Forty-eight hours. No, not Eddie Murphy’s grossly underrated eighties classic. That’s how much time teams had to research, strategize, and assemble presentations for USC’s Local Government Case Challenge. The evening of Wednesday, February 13th, in a nondescript, windowless auditorium in the basement of Leavey Library, GPAC representatives briefed us on the case. Without divulging the nitty gritty, it went something like this:
(Interstate-5 expansion project + California’s Public Safety Realignment + state and county land use proposals) = opportunity for the City of Norwalk
Despite GPAC (superbly) managing the challenge, this was a planning exercise at its core. Land use and transportation issues, environmental mitigation, stakeholder concerns, political maneuvering, site planning—all the things keeping planners up at night.
I took a drive to Norwalk on Thursday to walk the site—the 30-plus acre parcel formerly known as the California Youth Authority. “Deferred maintenance” would be one way to describe it, although “post-apocalyptic” better captures its essence. Rusting appliances strewn about a landscape of overgrown prairie grass, defunct security cameras trained at abandoned cinderblock structures, the token pickup truck and barking dog menacingly assuring me that I wasn’t alone. Juxtapose this against a quaint, mid-to-low income Pleasantville of sorts, complete with a park, school, and hospital. This was our canvas.
Our group assembled Friday afternoon and promptly set out on an all-night bender of Post-It notes, PowerPoint slides, and strong coffee. GPAC had fortuitously paired me with a second-year MPL (Jacqueline Berman) and first-year MPA (Jason Manviller), both of whom I’m indebted to for their brilliant, cross-sectoral insights. Nine-o-clock a.m. found us groggily spreading cream cheese on catered bagels, while GPAC talked schedule and introduced the judges—an all-star cast of local city managers, consultants, faculty, and Norwalk staff.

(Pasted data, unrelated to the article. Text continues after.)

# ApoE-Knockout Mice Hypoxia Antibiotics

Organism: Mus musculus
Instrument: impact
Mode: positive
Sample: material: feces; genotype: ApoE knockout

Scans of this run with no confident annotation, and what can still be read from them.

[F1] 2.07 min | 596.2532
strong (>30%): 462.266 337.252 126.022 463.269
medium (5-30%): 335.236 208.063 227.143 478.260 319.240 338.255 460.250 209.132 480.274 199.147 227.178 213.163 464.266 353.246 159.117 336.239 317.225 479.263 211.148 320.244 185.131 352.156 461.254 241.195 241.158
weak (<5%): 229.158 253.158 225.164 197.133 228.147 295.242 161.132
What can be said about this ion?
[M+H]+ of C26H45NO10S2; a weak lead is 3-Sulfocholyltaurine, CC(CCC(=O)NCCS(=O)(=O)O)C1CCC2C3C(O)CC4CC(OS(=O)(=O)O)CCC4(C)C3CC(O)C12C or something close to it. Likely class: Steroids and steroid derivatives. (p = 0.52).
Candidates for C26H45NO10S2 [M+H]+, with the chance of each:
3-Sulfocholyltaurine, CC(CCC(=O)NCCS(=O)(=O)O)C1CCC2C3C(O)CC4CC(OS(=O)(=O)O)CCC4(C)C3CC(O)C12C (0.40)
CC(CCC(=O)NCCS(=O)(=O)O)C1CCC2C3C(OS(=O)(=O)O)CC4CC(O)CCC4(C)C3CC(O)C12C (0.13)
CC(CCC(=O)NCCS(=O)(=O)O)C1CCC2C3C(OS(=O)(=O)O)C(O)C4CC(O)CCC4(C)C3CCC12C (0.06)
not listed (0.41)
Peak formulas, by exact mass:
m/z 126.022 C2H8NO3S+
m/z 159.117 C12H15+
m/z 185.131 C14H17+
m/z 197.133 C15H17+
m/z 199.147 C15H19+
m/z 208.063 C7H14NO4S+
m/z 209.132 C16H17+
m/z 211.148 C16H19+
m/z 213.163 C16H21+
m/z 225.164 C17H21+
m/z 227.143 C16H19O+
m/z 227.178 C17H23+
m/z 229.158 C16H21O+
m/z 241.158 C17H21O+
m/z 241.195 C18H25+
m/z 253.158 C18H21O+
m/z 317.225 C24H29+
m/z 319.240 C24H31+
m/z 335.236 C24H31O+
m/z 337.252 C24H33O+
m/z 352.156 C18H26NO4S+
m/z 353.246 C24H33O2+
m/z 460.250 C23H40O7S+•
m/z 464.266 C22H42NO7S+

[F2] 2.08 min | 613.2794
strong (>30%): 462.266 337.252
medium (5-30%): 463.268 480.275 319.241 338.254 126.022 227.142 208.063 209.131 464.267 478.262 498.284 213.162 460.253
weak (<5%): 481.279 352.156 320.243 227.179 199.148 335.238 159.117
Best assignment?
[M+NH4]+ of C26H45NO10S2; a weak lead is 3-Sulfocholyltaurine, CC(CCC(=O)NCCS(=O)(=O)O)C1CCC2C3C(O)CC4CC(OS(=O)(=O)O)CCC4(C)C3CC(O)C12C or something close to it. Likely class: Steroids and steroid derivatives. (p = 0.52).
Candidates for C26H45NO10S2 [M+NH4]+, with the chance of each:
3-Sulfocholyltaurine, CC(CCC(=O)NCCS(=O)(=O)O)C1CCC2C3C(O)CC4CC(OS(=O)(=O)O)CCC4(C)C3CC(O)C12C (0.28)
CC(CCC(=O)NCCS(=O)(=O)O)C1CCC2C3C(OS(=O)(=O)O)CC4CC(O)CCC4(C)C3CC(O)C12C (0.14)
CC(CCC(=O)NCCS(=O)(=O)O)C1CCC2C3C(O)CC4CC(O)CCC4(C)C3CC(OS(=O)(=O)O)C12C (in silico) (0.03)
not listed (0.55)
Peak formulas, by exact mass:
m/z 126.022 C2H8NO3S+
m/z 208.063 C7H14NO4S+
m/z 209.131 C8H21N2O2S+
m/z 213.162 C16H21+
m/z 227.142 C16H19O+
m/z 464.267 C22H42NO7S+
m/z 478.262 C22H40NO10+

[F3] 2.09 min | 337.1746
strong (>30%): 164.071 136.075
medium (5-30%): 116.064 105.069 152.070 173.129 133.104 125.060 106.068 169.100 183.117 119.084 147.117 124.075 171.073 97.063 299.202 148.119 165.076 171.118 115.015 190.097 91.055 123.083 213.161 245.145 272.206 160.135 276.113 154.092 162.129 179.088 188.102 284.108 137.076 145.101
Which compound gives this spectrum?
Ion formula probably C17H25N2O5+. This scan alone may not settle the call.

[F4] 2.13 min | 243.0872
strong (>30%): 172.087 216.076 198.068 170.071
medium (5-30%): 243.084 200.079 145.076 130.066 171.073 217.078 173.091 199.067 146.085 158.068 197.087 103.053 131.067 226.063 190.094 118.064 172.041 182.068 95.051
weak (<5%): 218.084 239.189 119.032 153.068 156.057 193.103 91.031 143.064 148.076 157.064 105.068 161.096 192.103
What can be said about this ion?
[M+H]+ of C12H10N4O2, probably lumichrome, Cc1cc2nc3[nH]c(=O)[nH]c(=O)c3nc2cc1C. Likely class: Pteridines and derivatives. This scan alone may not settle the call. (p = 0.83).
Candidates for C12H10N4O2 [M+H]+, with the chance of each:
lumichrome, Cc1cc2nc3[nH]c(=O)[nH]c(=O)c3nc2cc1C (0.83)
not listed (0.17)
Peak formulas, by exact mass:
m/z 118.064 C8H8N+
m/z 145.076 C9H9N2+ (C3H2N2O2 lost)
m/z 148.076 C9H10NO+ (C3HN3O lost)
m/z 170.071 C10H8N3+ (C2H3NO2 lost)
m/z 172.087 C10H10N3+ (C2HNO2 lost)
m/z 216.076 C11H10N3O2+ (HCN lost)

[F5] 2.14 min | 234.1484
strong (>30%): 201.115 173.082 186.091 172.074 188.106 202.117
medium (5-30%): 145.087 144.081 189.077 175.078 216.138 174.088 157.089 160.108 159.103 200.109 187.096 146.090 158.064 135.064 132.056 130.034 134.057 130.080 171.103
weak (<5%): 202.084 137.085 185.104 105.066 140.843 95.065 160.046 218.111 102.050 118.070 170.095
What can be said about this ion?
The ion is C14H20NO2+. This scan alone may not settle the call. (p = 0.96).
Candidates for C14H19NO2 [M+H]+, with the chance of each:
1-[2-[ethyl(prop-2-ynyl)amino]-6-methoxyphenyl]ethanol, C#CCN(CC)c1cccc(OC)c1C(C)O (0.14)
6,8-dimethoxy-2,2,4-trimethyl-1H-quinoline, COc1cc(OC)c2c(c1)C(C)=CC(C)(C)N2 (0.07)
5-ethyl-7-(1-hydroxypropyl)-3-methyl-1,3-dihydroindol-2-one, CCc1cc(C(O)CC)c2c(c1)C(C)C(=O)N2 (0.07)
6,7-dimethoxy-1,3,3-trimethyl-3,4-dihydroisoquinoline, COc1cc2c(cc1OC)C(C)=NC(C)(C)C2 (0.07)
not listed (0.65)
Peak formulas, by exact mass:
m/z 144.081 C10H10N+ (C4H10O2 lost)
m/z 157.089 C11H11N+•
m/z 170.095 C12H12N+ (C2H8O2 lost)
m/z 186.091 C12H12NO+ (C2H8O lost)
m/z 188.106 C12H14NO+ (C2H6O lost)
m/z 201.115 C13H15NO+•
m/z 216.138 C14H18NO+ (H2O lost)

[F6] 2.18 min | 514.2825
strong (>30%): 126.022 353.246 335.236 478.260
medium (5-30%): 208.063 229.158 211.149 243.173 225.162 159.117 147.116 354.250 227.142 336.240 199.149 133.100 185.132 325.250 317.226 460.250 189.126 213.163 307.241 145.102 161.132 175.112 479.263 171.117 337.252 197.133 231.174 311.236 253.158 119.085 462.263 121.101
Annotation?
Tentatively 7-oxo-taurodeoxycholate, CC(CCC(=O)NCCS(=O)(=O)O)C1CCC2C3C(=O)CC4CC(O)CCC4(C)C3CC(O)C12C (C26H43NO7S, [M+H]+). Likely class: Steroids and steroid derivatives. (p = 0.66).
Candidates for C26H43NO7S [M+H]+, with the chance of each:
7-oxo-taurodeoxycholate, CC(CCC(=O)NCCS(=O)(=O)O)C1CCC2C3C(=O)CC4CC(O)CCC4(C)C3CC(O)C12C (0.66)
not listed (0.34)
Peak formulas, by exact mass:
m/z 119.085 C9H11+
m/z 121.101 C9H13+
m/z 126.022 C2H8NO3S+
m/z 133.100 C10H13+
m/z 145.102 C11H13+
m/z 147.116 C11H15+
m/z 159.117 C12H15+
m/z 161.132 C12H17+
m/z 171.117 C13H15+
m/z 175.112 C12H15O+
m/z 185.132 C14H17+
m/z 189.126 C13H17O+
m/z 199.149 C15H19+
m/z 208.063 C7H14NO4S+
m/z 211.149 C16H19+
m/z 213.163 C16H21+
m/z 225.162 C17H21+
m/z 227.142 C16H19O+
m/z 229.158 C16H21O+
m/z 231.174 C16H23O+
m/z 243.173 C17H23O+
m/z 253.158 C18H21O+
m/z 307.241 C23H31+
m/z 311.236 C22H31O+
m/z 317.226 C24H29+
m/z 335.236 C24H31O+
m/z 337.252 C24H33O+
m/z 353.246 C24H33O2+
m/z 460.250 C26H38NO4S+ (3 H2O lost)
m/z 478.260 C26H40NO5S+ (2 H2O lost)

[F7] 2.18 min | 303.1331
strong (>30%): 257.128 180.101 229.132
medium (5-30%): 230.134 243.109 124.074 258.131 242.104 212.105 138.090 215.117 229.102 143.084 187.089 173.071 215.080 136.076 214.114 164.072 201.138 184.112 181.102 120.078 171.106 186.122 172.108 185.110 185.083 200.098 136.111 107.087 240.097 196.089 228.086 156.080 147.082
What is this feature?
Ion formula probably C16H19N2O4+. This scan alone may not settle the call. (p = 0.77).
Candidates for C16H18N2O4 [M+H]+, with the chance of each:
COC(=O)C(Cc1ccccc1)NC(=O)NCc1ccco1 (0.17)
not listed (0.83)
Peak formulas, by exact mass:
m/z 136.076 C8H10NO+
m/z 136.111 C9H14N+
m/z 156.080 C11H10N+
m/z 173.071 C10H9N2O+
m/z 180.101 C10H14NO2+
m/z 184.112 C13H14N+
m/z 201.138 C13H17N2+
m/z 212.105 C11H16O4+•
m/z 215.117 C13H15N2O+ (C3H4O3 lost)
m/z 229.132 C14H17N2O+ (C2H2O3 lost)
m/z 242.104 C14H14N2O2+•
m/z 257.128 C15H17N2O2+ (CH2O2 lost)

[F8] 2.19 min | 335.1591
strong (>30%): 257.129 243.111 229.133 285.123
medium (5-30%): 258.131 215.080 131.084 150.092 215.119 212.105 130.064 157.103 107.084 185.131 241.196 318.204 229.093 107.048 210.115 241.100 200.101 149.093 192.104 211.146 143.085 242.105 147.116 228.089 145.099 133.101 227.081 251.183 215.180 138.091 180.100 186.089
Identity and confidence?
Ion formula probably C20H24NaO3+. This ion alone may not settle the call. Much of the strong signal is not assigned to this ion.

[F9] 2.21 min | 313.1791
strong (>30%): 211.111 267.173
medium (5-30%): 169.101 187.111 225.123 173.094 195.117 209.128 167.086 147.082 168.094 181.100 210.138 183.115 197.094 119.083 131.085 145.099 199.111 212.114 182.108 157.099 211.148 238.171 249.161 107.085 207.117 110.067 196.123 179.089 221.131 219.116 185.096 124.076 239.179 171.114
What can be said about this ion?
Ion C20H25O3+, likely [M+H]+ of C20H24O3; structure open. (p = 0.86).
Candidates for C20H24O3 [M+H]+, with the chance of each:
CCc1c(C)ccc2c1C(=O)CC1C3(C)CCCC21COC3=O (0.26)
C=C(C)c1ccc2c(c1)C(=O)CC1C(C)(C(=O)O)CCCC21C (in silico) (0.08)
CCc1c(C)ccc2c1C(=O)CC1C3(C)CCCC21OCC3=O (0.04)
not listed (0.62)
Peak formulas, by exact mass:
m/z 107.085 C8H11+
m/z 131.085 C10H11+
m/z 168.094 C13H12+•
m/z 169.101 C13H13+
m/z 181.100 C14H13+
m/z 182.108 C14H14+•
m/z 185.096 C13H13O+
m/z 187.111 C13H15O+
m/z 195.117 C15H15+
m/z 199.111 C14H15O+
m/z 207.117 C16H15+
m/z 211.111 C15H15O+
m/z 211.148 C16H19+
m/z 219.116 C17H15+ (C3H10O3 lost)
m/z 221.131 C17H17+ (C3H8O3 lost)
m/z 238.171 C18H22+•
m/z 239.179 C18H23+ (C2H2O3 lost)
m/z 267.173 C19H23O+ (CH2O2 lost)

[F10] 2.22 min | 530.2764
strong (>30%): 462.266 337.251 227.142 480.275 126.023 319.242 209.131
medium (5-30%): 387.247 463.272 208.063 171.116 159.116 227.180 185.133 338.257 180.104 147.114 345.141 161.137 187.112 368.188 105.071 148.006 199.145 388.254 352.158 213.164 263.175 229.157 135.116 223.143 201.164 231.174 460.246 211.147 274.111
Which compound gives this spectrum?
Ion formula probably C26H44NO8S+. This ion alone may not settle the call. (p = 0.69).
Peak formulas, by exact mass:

In bracket fashion, we partook in two rounds of presentations followed by the judges’ questions and (well-delivered, albeit embarrassingly humbling) critiques. The instant feedback was invaluable—here were some of the most experienced, knowledgeable minds in Southern California offering advice on our proposals. After elimination round one, GPAC provided the surviving teams supplemental information on the case. One hour of frantic revisions later, we were in front of Norwalk’s top officials (re)pitching our plans.
While our team took home the gold, it wasn’t for lack of talented competitors. All teams, drawn from a combination of Price School disciplines, presented compelling, innovative visions for the site. Most significantly, we all left receiving a valuable crash course on project development. This was a real project with real implications. It’s not an exaggeration to say I learned more in those 48 hours than I have in entire classes.
– Nick Busalacchi, MPL Candidate Class of 2014, Concentration: Economic Development